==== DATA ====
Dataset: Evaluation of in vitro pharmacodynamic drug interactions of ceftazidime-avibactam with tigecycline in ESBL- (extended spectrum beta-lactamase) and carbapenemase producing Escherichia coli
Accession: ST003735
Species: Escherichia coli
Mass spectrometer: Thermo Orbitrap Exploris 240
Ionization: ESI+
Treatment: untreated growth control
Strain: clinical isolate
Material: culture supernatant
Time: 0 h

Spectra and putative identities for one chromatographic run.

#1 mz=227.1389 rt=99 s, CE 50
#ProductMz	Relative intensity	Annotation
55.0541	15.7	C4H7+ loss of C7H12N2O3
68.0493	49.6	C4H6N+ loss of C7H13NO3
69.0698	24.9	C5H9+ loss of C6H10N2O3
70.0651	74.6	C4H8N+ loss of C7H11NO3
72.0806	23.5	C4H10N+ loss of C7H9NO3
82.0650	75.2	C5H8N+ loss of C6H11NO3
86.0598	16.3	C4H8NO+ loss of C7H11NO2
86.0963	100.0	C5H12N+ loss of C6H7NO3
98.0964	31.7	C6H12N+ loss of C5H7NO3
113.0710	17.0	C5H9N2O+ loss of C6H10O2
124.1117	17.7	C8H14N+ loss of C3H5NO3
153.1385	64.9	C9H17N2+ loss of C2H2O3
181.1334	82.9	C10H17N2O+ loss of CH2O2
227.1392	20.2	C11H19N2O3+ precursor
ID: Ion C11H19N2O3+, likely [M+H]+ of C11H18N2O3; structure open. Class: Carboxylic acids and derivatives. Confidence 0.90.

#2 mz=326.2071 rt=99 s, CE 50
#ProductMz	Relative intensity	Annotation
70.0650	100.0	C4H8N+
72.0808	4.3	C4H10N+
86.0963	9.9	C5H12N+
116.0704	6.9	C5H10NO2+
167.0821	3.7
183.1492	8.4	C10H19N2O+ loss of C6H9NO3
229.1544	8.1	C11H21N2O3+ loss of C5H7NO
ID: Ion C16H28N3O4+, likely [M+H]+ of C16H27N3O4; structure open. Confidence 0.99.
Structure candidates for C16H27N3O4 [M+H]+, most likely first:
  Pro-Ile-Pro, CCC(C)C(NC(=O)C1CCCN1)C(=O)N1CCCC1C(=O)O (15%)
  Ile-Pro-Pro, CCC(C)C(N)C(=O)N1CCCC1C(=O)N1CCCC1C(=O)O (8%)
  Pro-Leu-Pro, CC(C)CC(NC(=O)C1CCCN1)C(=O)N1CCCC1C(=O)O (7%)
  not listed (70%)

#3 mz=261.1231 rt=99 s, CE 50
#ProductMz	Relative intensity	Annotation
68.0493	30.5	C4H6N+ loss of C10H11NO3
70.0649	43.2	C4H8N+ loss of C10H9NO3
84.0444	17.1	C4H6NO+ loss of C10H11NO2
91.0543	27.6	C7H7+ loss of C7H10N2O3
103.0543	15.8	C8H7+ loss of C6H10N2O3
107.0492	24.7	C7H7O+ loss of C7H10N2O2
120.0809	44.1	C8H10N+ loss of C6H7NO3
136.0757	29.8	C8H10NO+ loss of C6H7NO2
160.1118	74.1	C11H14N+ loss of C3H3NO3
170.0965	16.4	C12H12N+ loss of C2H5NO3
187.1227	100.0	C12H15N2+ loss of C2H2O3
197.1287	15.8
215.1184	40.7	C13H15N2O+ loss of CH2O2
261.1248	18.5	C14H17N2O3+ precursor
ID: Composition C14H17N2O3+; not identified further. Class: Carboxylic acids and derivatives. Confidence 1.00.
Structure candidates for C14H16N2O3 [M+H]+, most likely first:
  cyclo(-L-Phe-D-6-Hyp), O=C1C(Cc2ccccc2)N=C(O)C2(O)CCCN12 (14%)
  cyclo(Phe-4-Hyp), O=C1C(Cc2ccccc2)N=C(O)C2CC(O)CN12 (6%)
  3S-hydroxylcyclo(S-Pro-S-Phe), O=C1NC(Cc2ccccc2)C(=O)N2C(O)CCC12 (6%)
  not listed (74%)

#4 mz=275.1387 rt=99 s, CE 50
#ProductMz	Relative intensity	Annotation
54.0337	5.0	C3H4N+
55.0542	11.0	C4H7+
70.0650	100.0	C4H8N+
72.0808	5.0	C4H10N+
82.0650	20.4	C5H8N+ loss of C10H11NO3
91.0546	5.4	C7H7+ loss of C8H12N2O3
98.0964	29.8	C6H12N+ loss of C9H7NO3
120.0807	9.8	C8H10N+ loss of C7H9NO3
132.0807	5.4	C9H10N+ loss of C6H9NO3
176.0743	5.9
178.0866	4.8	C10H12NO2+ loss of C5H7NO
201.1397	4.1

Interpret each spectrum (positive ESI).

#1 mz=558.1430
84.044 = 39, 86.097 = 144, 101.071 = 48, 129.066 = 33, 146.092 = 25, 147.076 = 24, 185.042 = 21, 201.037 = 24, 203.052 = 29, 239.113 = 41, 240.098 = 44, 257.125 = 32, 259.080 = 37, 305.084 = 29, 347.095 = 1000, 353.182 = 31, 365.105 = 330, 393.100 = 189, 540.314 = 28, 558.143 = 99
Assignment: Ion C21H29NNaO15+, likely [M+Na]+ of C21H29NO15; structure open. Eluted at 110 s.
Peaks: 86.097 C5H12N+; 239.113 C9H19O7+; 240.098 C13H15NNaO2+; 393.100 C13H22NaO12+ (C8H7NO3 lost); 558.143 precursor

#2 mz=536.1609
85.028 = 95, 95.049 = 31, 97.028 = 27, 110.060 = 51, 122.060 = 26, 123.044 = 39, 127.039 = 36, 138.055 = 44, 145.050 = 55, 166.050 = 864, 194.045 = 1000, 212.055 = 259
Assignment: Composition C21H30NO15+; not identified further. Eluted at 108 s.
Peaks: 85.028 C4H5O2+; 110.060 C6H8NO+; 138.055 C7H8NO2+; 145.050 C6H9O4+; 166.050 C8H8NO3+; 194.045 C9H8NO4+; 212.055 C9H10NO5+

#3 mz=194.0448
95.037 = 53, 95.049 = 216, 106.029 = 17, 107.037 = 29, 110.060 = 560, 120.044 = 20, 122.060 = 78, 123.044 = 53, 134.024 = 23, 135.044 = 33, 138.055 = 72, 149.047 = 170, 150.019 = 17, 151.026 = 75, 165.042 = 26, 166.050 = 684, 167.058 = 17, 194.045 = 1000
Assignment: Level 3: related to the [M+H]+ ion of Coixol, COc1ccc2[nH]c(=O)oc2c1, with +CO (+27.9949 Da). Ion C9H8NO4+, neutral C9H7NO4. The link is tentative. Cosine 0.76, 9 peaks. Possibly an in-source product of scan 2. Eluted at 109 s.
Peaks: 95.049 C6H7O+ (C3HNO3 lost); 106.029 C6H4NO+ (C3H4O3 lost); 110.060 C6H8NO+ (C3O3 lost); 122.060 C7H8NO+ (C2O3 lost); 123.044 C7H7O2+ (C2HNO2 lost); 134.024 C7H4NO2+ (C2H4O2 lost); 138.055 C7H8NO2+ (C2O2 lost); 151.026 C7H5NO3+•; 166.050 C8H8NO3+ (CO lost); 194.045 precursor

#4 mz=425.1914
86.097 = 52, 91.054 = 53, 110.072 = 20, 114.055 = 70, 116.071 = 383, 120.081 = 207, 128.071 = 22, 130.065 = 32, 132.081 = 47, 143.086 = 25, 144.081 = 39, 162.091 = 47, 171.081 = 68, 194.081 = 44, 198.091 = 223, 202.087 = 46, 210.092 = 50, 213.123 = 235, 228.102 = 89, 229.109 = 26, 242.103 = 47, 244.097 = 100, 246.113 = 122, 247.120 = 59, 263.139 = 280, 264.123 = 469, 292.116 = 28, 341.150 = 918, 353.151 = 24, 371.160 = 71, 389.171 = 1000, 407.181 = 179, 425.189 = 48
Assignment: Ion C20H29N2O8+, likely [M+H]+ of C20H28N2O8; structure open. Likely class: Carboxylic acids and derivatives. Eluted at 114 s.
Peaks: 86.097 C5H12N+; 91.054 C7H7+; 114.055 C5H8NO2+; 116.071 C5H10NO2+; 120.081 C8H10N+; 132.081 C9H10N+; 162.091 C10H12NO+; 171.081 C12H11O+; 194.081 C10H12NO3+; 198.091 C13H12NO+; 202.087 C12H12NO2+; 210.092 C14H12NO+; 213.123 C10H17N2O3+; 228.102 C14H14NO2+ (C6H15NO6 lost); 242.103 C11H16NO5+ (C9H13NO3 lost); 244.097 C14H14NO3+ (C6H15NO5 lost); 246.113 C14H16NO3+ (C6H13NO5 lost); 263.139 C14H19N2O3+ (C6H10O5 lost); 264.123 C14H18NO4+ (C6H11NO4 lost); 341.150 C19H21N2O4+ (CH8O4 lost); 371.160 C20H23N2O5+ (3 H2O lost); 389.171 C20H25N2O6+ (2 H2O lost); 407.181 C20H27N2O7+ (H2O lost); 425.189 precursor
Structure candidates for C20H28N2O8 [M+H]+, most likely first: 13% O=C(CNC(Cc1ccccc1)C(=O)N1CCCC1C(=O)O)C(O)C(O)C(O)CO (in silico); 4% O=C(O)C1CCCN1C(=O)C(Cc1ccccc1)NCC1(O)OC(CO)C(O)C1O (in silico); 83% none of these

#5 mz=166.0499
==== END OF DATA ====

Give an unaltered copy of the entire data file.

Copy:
Dataset: Evaluation of in vitro pharmacodynamic drug interactions of ceftazidime-avibactam with tigecycline in ESBL- (extended spectrum beta-lactamase) and carbapenemase producing Escherichia coli
Accession: ST003735
Species: Escherichia coli
Mass spectrometer: Thermo Orbitrap Exploris 240
Ionization: ESI+
Treatment: untreated growth control
Strain: clinical isolate
Material: culture supernatant
Time: 0 h

Spectra and putative identities for one chromatographic run.

#1 mz=227.1389 rt=99 s, CE 50
#ProductMz	Relative intensity	Annotation
55.0541	15.7	C4H7+ loss of C7H12N2O3
68.0493	49.6	C4H6N+ loss of C7H13NO3
69.0698	24.9	C5H9+ loss of C6H10N2O3
70.0651	74.6	C4H8N+ loss of C7H11NO3
72.0806	23.5	C4H10N+ loss of C7H9NO3
82.0650	75.2	C5H8N+ loss of C6H11NO3
86.0598	16.3	C4H8NO+ loss of C7H11NO2
86.0963	100.0	C5H12N+ loss of C6H7NO3
98.0964	31.7	C6H12N+ loss of C5H7NO3
113.0710	17.0	C5H9N2O+ loss of C6H10O2
124.1117	17.7	C8H14N+ loss of C3H5NO3
153.1385	64.9	C9H17N2+ loss of C2H2O3
181.1334	82.9	C10H17N2O+ loss of CH2O2
227.1392	20.2	C11H19N2O3+ precursor
ID: Ion C11H19N2O3+, likely [M+H]+ of C11H18N2O3; structure open. Class: Carboxylic acids and derivatives. Confidence 0.90.

#2 mz=326.2071 rt=99 s, CE 50
#ProductMz	Relative intensity	Annotation
70.0650	100.0	C4H8N+
72.0808	4.3	C4H10N+
86.0963	9.9	C5H12N+
116.0704	6.9	C5H10NO2+
167.0821	3.7
183.1492	8.4	C10H19N2O+ loss of C6H9NO3
229.1544	8.1	C11H21N2O3+ loss of C5H7NO
ID: Ion C16H28N3O4+, likely [M+H]+ of C16H27N3O4; structure open. Confidence 0.99.
Structure candidates for C16H27N3O4 [M+H]+, most likely first:
  Pro-Ile-Pro, CCC(C)C(NC(=O)C1CCCN1)C(=O)N1CCCC1C(=O)O (15%)
  Ile-Pro-Pro, CCC(C)C(N)C(=O)N1CCCC1C(=O)N1CCCC1C(=O)O (8%)
  Pro-Leu-Pro, CC(C)CC(NC(=O)C1CCCN1)C(=O)N1CCCC1C(=O)O (7%)
  not listed (70%)

#3 mz=261.1231 rt=99 s, CE 50
#ProductMz	Relative intensity	Annotation
68.0493	30.5	C4H6N+ loss of C10H11NO3
70.0649	43.2	C4H8N+ loss of C10H9NO3
84.0444	17.1	C4H6NO+ loss of C10H11NO2
91.0543	27.6	C7H7+ loss of C7H10N2O3
103.0543	15.8	C8H7+ loss of C6H10N2O3
107.0492	24.7	C7H7O+ loss of C7H10N2O2
120.0809	44.1	C8H10N+ loss of C6H7NO3
136.0757	29.8	C8H10NO+ loss of C6H7NO2
160.1118	74.1	C11H14N+ loss of C3H3NO3
170.0965	16.4	C12H12N+ loss of C2H5NO3
187.1227	100.0	C12H15N2+ loss of C2H2O3
197.1287	15.8
215.1184	40.7	C13H15N2O+ loss of CH2O2
261.1248	18.5	C14H17N2O3+ precursor
ID: Composition C14H17N2O3+; not identified further. Class: Carboxylic acids and derivatives. Confidence 1.00.
Structure candidates for C14H16N2O3 [M+H]+, most likely first:
  cyclo(-L-Phe-D-6-Hyp), O=C1C(Cc2ccccc2)N=C(O)C2(O)CCCN12 (14%)
  cyclo(Phe-4-Hyp), O=C1C(Cc2ccccc2)N=C(O)C2CC(O)CN12 (6%)
  3S-hydroxylcyclo(S-Pro-S-Phe), O=C1NC(Cc2ccccc2)C(=O)N2C(O)CCC12 (6%)
  not listed (74%)

#4 mz=275.1387 rt=99 s, CE 50
#ProductMz	Relative intensity	Annotation
54.0337	5.0	C3H4N+
55.0542	11.0	C4H7+
70.0650	100.0	C4H8N+
72.0808	5.0	C4H10N+
82.0650	20.4	C5H8N+ loss of C10H11NO3
91.0546	5.4	C7H7+ loss of C8H12N2O3
98.0964	29.8	C6H12N+ loss of C9H7NO3
120.0807	9.8	C8H10N+ loss of C7H9NO3
132.0807	5.4	C9H10N+ loss of C6H9NO3
176.0743	5.9
178.0866	4.8	C10H12NO2+ loss of C5H7NO
201.1397	4.1

Interpret each spectrum (positive ESI).

#1 mz=558.1430
84.044 = 39, 86.097 = 144, 101.071 = 48, 129.066 = 33, 146.092 = 25, 147.076 = 24, 185.042 = 21, 201.037 = 24, 203.052 = 29, 239.113 = 41, 240.098 = 44, 257.125 = 32, 259.080 = 37, 305.084 = 29, 347.095 = 1000, 353.182 = 31, 365.105 = 330, 393.100 = 189, 540.314 = 28, 558.143 = 99
Assignment: Ion C21H29NNaO15+, likely [M+Na]+ of C21H29NO15; structure open. Eluted at 110 s.
Peaks: 86.097 C5H12N+; 239.113 C9H19O7+; 240.098 C13H15NNaO2+; 393.100 C13H22NaO12+ (C8H7NO3 lost); 558.143 precursor

#2 mz=536.1609
85.028 = 95, 95.049 = 31, 97.028 = 27, 110.060 = 51, 122.060 = 26, 123.044 = 39, 127.039 = 36, 138.055 = 44, 145.050 = 55, 166.050 = 864, 194.045 = 1000, 212.055 = 259
Assignment: Composition C21H30NO15+; not identified further. Eluted at 108 s.
Peaks: 85.028 C4H5O2+; 110.060 C6H8NO+; 138.055 C7H8NO2+; 145.050 C6H9O4+; 166.050 C8H8NO3+; 194.045 C9H8NO4+; 212.055 C9H10NO5+

#3 mz=194.0448
95.037 = 53, 95.049 = 216, 106.029 = 17, 107.037 = 29, 110.060 = 560, 120.044 = 20, 122.060 = 78, 123.044 = 53, 134.024 = 23, 135.044 = 33, 138.055 = 72, 149.047 = 170, 150.019 = 17, 151.026 = 75, 165.042 = 26, 166.050 = 684, 167.058 = 17, 194.045 = 1000
Assignment: Level 3: related to the [M+H]+ ion of Coixol, COc1ccc2[nH]c(=O)oc2c1, with +CO (+27.9949 Da). Ion C9H8NO4+, neutral C9H7NO4. The link is tentative. Cosine 0.76, 9 peaks. Possibly an in-source product of scan 2. Eluted at 109 s.
Peaks: 95.049 C6H7O+ (C3HNO3 lost); 106.029 C6H4NO+ (C3H4O3 lost); 110.060 C6H8NO+ (C3O3 lost); 122.060 C7H8NO+ (C2O3 lost); 123.044 C7H7O2+ (C2HNO2 lost); 134.024 C7H4NO2+ (C2H4O2 lost); 138.055 C7H8NO2+ (C2O2 lost); 151.026 C7H5NO3+•; 166.050 C8H8NO3+ (CO lost); 194.045 precursor

#4 mz=425.1914
86.097 = 52, 91.054 = 53, 110.072 = 20, 114.055 = 70, 116.071 = 383, 120.081 = 207, 128.071 = 22, 130.065 = 32, 132.081 = 47, 143.086 = 25, 144.081 = 39, 162.091 = 47, 171.081 = 68, 194.081 = 44, 198.091 = 223, 202.087 = 46, 210.092 = 50, 213.123 = 235, 228.102 = 89, 229.109 = 26, 242.103 = 47, 244.097 = 100, 246.113 = 122, 247.120 = 59, 263.139 = 280, 264.123 = 469, 292.116 = 28, 341.150 = 918, 353.151 = 24, 371.160 = 71, 389.171 = 1000, 407.181 = 179, 425.189 = 48
Assignment: Ion C20H29N2O8+, likely [M+H]+ of C20H28N2O8; structure open. Likely class: Carboxylic acids and derivatives. Eluted at 114 s.
Peaks: 86.097 C5H12N+; 91.054 C7H7+; 114.055 C5H8NO2+; 116.071 C5H10NO2+; 120.081 C8H10N+; 132.081 C9H10N+; 162.091 C10H12NO+; 171.081 C12H11O+; 194.081 C10H12NO3+; 198.091 C13H12NO+; 202.087 C12H12NO2+; 210.092 C14H12NO+; 213.123 C10H17N2O3+; 228.102 C14H14NO2+ (C6H15NO6 lost); 242.103 C11H16NO5+ (C9H13NO3 lost); 244.097 C14H14NO3+ (C6H15NO5 lost); 246.113 C14H16NO3+ (C6H13NO5 lost); 263.139 C14H19N2O3+ (C6H10O5 lost); 264.123 C14H18NO4+ (C6H11NO4 lost); 341.150 C19H21N2O4+ (CH8O4 lost); 371.160 C20H23N2O5+ (3 H2O lost); 389.171 C20H25N2O6+ (2 H2O lost); 407.181 C20H27N2O7+ (H2O lost); 425.189 precursor
Structure candidates for C20H28N2O8 [M+H]+, most likely first: 13% O=C(CNC(Cc1ccccc1)C(=O)N1CCCC1C(=O)O)C(O)C(O)C(O)CO (in silico); 4% O=C(O)C1CCCN1C(=O)C(Cc1ccccc1)NCC1(O)OC(CO)C(O)C1O (in silico); 83% none of these

#5 mz=166.0499